VIEWING THE BLUE WORLD
Seeing Neptune is not particularly difficult—almost any telescope can reach 8th magnitude. Knowing exactly where to look, however, can certainly be a challenge for beginners. Astronomy magazines regularly publish finder charts for Neptune, and any sky-charting software will give its current position.
Until about 2012, the planet can be seen in Capricornus, a relatively star-poor region, making it easier to identify.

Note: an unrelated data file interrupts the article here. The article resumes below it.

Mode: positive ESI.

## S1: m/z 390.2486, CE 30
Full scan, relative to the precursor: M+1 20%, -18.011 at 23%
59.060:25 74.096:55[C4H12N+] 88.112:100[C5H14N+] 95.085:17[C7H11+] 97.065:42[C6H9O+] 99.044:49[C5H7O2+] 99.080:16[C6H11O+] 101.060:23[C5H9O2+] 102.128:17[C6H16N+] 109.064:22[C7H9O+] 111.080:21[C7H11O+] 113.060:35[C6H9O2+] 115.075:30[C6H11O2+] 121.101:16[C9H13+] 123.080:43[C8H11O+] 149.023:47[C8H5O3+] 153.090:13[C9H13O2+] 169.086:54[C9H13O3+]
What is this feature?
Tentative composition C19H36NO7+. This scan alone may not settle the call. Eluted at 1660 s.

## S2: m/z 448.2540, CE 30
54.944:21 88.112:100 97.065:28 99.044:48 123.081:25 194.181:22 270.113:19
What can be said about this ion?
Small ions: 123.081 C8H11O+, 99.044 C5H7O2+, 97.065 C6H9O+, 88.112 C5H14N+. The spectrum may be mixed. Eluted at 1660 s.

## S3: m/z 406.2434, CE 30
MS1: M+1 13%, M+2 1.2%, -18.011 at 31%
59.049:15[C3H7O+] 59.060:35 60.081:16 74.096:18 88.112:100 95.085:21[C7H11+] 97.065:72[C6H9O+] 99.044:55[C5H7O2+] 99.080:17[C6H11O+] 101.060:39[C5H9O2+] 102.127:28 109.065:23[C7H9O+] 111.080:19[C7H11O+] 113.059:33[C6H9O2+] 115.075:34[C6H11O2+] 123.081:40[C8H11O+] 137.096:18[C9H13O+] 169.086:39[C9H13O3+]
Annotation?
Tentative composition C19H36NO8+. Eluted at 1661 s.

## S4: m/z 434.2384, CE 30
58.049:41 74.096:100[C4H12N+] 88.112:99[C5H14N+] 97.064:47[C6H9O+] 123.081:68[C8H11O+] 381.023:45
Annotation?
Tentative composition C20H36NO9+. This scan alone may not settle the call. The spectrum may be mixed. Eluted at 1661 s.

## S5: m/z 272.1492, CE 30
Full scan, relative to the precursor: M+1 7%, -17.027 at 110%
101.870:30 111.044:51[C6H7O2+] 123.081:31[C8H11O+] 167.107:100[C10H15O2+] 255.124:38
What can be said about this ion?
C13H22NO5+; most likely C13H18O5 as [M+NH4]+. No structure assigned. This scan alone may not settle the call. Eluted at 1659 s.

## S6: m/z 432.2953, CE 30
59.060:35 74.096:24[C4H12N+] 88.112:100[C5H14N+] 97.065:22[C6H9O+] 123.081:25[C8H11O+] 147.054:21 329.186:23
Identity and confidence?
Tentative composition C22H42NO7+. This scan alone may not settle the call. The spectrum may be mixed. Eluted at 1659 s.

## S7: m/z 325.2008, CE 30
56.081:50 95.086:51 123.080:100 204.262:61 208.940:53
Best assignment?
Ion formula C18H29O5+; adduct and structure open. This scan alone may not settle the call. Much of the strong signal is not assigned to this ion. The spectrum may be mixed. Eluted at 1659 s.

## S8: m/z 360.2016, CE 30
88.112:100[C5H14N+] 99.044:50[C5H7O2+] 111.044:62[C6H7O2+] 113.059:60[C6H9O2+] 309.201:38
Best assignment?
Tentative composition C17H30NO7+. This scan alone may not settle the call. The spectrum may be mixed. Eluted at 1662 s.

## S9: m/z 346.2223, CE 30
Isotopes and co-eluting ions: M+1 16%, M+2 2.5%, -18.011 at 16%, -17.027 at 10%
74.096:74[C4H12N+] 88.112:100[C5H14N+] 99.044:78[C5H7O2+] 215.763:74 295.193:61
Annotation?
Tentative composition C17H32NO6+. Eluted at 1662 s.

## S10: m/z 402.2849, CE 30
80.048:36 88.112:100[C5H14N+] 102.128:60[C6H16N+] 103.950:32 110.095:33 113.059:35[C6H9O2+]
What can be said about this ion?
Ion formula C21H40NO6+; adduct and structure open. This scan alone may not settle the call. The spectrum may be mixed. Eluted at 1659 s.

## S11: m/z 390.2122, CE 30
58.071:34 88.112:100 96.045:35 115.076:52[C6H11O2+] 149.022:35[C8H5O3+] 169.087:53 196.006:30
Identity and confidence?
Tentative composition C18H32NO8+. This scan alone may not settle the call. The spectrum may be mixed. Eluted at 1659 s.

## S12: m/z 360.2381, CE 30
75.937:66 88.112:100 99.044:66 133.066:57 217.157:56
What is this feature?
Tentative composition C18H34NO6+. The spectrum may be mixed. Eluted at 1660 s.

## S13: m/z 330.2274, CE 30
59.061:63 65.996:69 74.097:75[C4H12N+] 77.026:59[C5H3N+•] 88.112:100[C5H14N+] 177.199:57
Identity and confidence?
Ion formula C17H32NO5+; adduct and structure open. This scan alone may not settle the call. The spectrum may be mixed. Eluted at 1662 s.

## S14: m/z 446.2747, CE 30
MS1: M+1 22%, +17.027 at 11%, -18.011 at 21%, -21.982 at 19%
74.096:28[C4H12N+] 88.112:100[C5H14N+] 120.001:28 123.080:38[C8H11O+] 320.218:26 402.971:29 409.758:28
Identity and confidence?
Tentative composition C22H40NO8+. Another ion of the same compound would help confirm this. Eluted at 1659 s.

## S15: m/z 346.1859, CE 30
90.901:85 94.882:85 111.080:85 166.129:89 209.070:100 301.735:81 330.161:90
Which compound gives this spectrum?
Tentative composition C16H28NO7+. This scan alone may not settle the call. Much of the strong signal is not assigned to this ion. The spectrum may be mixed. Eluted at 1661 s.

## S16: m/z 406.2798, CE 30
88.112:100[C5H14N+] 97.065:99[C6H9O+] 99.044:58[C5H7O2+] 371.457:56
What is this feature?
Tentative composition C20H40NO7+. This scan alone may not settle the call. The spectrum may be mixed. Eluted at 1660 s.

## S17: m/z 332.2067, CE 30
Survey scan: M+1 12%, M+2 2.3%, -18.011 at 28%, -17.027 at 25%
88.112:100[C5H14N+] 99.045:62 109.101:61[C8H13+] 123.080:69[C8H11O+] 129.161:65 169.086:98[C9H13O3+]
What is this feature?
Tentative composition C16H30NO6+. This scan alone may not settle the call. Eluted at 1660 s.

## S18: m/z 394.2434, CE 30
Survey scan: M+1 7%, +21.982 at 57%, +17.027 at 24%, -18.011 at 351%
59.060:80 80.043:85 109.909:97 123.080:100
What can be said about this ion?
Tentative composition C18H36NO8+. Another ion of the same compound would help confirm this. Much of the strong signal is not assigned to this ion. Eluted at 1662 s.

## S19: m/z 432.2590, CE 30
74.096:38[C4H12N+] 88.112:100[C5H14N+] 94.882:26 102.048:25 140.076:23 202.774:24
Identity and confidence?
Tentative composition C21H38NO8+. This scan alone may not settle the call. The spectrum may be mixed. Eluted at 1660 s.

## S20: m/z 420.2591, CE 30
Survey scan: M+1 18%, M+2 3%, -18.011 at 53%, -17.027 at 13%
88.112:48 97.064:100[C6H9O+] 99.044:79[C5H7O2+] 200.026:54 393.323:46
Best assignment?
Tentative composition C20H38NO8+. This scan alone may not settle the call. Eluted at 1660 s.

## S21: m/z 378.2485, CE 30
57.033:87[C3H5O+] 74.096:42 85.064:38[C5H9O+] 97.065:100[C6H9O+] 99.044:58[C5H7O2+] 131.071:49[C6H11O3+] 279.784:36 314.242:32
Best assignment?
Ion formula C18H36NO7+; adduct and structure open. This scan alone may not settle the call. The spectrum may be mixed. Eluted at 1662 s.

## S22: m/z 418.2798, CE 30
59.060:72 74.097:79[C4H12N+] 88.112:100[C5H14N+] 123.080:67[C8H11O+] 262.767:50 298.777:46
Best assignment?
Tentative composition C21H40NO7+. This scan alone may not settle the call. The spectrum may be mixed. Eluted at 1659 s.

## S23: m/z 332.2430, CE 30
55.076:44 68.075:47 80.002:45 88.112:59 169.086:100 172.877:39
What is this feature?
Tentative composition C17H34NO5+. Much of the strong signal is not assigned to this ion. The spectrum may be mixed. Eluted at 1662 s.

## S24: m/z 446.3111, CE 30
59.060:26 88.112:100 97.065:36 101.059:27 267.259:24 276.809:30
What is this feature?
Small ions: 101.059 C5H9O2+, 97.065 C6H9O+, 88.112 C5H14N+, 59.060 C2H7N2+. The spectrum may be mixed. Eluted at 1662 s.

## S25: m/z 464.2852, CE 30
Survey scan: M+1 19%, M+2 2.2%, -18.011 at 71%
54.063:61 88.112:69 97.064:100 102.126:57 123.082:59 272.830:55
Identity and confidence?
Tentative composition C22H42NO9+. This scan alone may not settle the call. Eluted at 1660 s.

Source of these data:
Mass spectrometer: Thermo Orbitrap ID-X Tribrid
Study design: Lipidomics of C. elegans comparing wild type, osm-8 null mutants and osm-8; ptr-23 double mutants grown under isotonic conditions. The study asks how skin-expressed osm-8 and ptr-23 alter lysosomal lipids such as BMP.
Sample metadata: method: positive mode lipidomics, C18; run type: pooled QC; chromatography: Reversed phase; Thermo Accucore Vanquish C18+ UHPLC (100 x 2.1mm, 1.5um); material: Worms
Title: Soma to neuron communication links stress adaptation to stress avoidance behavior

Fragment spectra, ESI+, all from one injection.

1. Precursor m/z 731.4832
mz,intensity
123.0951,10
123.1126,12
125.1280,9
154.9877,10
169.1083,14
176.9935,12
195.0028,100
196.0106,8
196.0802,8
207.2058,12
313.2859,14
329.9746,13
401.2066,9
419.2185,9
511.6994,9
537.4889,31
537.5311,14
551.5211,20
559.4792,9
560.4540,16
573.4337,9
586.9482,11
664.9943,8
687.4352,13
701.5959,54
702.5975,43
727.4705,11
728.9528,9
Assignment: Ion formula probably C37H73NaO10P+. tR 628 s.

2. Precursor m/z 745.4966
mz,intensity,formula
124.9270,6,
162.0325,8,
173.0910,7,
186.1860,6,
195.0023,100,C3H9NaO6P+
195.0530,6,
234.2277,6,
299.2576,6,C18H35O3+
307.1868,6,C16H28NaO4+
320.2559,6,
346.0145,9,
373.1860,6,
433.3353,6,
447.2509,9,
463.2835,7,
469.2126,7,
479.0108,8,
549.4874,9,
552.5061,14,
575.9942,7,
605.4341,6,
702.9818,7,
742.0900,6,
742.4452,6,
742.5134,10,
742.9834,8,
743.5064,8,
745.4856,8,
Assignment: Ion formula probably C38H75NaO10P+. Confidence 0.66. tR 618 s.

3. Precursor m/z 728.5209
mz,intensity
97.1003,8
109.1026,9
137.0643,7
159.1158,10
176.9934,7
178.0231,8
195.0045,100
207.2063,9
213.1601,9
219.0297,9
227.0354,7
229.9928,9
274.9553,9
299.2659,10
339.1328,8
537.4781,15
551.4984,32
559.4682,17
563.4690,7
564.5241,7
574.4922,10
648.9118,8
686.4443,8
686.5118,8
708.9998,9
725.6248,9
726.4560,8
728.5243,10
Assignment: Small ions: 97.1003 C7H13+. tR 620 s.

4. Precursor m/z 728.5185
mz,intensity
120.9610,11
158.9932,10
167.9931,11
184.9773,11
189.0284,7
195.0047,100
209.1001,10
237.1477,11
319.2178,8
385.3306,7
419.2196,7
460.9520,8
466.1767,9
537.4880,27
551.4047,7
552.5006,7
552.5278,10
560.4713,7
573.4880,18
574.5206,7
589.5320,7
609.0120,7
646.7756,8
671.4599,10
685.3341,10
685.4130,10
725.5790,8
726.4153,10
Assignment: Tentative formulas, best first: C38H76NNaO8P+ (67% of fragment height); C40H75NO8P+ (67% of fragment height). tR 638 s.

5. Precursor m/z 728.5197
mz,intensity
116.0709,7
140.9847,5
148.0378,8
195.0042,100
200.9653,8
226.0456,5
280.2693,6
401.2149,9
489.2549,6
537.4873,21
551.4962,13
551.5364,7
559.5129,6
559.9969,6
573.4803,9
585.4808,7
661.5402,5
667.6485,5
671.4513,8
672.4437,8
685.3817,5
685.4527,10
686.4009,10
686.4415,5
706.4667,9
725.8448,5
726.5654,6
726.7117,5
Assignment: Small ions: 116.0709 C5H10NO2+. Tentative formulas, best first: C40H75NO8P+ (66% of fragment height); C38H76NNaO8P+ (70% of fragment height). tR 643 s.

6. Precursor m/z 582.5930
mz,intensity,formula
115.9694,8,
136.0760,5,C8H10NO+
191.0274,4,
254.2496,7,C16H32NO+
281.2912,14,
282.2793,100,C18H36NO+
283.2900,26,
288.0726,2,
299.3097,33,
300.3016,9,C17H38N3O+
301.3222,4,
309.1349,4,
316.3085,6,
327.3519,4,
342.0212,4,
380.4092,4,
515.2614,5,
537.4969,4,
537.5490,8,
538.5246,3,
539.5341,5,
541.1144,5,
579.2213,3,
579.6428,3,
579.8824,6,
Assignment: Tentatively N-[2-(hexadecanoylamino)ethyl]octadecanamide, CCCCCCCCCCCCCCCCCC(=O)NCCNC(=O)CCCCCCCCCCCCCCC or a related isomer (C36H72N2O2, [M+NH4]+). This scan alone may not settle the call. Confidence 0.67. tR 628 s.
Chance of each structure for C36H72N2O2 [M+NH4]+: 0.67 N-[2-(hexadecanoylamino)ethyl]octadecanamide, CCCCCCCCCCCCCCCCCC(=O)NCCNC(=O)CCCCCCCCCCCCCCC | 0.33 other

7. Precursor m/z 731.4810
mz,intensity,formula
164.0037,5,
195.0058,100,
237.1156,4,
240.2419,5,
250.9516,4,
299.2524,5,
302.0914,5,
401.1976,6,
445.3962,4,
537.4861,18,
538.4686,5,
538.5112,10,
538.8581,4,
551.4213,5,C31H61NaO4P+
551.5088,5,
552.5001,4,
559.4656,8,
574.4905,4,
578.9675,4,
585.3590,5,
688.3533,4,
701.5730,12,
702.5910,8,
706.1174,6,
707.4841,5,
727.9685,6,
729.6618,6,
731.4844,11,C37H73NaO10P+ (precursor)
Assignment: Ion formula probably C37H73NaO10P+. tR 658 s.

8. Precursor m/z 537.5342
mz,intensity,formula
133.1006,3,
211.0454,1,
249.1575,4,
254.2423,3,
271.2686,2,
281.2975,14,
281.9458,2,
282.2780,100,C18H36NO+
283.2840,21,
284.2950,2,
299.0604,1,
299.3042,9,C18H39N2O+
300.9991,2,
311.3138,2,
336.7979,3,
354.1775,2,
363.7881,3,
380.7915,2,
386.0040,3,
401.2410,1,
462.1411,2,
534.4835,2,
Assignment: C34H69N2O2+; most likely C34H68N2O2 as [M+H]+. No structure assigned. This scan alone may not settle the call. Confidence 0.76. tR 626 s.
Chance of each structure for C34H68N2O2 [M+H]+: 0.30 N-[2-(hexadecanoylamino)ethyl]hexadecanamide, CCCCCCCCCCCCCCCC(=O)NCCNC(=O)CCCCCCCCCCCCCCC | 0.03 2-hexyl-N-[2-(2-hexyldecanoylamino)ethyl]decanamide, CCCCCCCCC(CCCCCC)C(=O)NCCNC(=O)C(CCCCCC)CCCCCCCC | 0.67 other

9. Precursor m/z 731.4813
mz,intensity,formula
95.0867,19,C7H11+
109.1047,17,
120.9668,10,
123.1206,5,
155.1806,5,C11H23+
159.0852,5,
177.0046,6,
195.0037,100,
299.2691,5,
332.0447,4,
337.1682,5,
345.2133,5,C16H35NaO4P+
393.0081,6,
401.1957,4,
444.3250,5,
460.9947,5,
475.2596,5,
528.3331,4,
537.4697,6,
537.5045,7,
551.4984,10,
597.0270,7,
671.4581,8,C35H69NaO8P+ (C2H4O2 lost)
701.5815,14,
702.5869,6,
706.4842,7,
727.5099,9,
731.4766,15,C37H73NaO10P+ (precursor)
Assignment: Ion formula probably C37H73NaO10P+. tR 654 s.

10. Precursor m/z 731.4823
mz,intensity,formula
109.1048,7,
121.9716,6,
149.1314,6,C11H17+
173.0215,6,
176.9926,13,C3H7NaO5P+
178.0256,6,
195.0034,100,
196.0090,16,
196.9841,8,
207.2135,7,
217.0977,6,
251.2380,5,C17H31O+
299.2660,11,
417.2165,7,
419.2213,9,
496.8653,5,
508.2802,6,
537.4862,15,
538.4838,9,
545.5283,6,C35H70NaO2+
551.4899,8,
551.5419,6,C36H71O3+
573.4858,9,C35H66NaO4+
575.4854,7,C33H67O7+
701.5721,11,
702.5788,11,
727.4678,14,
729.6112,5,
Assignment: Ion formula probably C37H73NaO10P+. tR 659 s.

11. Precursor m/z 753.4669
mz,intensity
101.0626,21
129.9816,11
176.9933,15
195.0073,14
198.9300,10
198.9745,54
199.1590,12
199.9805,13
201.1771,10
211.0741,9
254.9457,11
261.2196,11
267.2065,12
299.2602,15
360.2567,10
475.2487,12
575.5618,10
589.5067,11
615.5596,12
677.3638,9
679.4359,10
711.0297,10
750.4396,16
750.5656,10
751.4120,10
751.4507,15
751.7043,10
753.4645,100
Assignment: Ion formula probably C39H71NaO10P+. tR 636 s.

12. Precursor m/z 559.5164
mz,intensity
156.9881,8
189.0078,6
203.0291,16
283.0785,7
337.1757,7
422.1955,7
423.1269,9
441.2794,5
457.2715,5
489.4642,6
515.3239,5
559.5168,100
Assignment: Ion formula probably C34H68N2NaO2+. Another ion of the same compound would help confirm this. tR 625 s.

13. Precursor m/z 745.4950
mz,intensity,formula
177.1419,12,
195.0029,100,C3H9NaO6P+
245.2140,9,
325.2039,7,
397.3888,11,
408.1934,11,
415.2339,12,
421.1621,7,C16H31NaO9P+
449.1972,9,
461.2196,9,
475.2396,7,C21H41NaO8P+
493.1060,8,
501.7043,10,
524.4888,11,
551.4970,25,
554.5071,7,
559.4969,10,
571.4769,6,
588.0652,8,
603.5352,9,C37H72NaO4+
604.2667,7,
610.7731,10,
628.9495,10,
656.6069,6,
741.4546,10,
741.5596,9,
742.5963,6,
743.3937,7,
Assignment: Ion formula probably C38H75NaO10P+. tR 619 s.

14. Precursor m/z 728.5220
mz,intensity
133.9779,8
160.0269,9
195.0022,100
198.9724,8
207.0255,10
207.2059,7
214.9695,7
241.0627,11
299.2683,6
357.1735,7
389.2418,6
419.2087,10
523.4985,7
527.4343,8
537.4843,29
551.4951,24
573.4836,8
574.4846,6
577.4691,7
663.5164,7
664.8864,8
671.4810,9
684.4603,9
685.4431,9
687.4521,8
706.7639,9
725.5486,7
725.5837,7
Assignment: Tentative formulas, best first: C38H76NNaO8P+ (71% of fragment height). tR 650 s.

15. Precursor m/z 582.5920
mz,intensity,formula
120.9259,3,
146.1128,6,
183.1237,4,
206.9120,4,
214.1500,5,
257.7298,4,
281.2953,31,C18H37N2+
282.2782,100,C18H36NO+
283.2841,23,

When you locate Neptune, chances are you will recognize it. At moderate power (about 70x), the planet shows a tiny disk and it appears distinctly blue-gray, because of the methane in its atmosphere. At higher power (150x or more), you can see the 2.3 arcsecond disk more clearly.
If you are hunting for moons, Triton is the only possibility. At 13th magnitude, it looks just like a star and is difficult to find. It calls for a telescope of 8 inches (200 mm) aperture or larger.